July 16 (Bloomberg) -- Treasuries rose for a third day as reports showed consumer sentiment in July slumped to the lowest level in a year and inflation was restrained, stoking demand for the safety of government debt.
U.S. two-year note yields fell to a record low, dropping for the seventh straight week, amid speculation the Federal Reserve will keep borrowing costs near zero into next year as unemployment persists and consumers remain reluctant to spend. Data for June showed the year-over-year gain in core consumer prices matched the smallest since 1966.
“The low inflation and weakness in the consumer-confidence number are supporting the Treasury market today as the data continues to be choppy,” said Sean Simko, who oversees $8 billion at SEI Investments Co. in Oaks, Pennsylvania. “The unemployment rate is still abnormally high and the growth picture is still uncertain, so consumers are feeling the pressure.”
The benchmark 10-year yield fell 7 basis points, or 0.07 percentage point, to 2.93 percent at 4:38 p.m. in New York, according to BGCantor Market Data. It slid 13 basis points for the week. The two-year note yield declined 2 basis points to 0.59 percent and touched its lowest level ever, 0.5765 percent. For the week, it decreased 4 basis points.
Stocks tumbled, with the Standard & Poor’s 500 Index plunging 2.9 percent.
Bill Gross, who runs the world’s biggest bond fund at Pacific Investment Management Co., boosted holdings of government-related debt to the highest level in eight months.
The $234 billion Total Return Fund’s investment in the debt was increased to 63 percent of assets in June, from 51 percent in May, according to the website of Newport Beach, California-based Pimco. The firm’s U.S. government-related debt category can include conventional and inflation-linked Treasuries, agency debt, interest-rate derivatives, Treasury futures and options and bank debt backed by the Federal Deposit Insurance Corp., according to the website.
The Thomson Reuters/University of Michigan preliminary index of consumer confidence fell to 66.5 this month, the lowest since August, from 76 in June. The forecast in a Bloomberg News survey was for the reading to decline to 74.
The consumer price index slipped 0.1 percent in June, Labor Department data showed, a third straight monthly decrease. The so-called core rate, which excludes food and energy prices, increased 0.2 percent from May, versus a 0.1 percent gain projected by economists surveyed by Bloomberg News.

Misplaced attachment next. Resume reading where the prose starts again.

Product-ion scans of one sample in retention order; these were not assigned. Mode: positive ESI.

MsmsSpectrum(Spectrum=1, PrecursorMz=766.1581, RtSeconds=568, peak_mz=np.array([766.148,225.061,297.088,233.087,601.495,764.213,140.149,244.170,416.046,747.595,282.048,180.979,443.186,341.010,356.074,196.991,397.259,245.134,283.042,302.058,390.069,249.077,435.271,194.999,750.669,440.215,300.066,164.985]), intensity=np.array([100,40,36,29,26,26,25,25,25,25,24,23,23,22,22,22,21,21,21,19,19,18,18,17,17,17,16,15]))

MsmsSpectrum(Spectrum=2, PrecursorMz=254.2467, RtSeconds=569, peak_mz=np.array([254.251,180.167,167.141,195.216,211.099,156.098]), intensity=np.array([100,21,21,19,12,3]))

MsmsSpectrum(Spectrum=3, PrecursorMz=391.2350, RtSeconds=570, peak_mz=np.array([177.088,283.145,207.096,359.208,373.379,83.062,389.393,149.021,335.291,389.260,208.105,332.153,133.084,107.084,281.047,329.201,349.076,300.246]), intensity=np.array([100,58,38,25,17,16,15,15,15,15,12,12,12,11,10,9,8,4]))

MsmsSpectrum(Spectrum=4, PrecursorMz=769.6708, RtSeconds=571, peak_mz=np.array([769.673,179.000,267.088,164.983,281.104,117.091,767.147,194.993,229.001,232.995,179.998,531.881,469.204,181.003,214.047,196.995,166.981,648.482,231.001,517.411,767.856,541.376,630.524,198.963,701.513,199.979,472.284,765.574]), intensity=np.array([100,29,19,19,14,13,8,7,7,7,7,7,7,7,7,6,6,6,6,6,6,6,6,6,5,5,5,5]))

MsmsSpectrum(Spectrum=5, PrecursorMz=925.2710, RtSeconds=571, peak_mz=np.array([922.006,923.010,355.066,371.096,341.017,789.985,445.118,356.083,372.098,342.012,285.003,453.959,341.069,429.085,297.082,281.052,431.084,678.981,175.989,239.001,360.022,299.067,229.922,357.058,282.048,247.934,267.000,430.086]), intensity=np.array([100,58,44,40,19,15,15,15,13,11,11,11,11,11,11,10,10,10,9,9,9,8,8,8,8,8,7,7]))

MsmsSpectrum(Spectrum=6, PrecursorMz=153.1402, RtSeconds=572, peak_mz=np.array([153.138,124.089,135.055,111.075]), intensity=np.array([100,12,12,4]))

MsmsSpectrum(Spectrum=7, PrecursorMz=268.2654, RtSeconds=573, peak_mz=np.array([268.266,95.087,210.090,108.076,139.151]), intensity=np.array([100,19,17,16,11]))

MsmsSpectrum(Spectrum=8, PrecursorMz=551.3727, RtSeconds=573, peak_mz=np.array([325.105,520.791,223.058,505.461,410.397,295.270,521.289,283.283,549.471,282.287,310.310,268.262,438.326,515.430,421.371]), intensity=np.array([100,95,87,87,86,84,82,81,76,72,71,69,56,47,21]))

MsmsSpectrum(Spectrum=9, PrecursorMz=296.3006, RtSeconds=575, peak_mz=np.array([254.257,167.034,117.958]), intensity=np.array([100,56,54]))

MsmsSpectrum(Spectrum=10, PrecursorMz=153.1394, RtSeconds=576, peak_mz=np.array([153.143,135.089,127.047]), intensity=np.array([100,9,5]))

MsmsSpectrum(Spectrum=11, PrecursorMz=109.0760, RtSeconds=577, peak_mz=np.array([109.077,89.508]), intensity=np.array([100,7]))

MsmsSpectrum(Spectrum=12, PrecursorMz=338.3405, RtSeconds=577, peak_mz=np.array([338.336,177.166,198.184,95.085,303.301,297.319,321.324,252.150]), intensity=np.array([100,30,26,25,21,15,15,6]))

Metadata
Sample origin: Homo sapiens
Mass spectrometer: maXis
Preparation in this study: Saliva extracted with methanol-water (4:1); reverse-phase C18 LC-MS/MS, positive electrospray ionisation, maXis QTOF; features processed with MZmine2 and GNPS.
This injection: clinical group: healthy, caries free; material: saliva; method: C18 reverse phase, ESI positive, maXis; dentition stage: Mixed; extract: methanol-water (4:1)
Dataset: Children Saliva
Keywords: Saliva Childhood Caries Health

The year-over-year core rate rose 0.9 percent.
“Inflation is very low and consistent with the idea that the Fed is continuing to shift their broader concerns to a potential disinflationary environment,” said Ian Lyngen, a government bond strategist at CRT Capital Group LLC in Stamford, Connecticut. “It’s all part and parcel of the same underlying theme of a low inflation story, which suggests the Fed leaves the zero interest-rate policy in place for longer.”
Central bank policy makers last month cut their outlook for inflation this year to a range of 1 percent to 1.1 percent, from 1.2 percent to 1.5 percent in April. A few officials expressed concern at last month’s policy meeting about “some risk of deflation,” according to minutes released July 14.
The Fed has kept its benchmark interest rate in a range of zero to 0.25 percent since December 2008. Futures on the CME Group Inc. exchange showed a 12 percent chance it will raise the target rate for overnight bank loans by at least a quarter-percentage point by December, compared with a 27 percent likelihood a month ago.
Global demand for long-term U.S. financial assets slowed in May from a month earlier as investors abroad sold stocks and accumulated Treasuries at the weakest pace in a year.
Net buying of long-term equities, notes and bonds totaled $35.4 billion for the month, compared with net purchases of $81.5 billion in April, the Treasury Department reported today. Total net foreign purchases of Treasury notes and bonds were $15 billion in May, the weakest level since May 2009 and down from $76.4 billion in April.
Long-term Treasuries are getting too expensive, said Colin Embree, a trader in Singapore at Bank of Nova Scotia Asia Ltd., part of Canada’s third-largest lender.
Embree said he’s considering setting bets against the securities if yields fall another 15 basis points. Ten-year yields dropped to 2.88 percent on July 1, a level not seen since April 2009.
Investors are seeking safety in shorter maturities because of concern global growth is slowing, keeping the difference between 2- and 10-year yields at a steep level, he said. The spread was 2.34 percentage points, more than double the average over the past 20 years.
“We’ve moved a long way in a short period of time,” said Tom Roth, senior Treasury trader in New York at Mitsubishi UFJ Financial Group Inc. “To maintain these low levels, we need a diet of bad news. Some days we get it.”
The U.S. lost jobs in June for the first time this year, government data showed July 2. The jobless rate is 9.5 percent.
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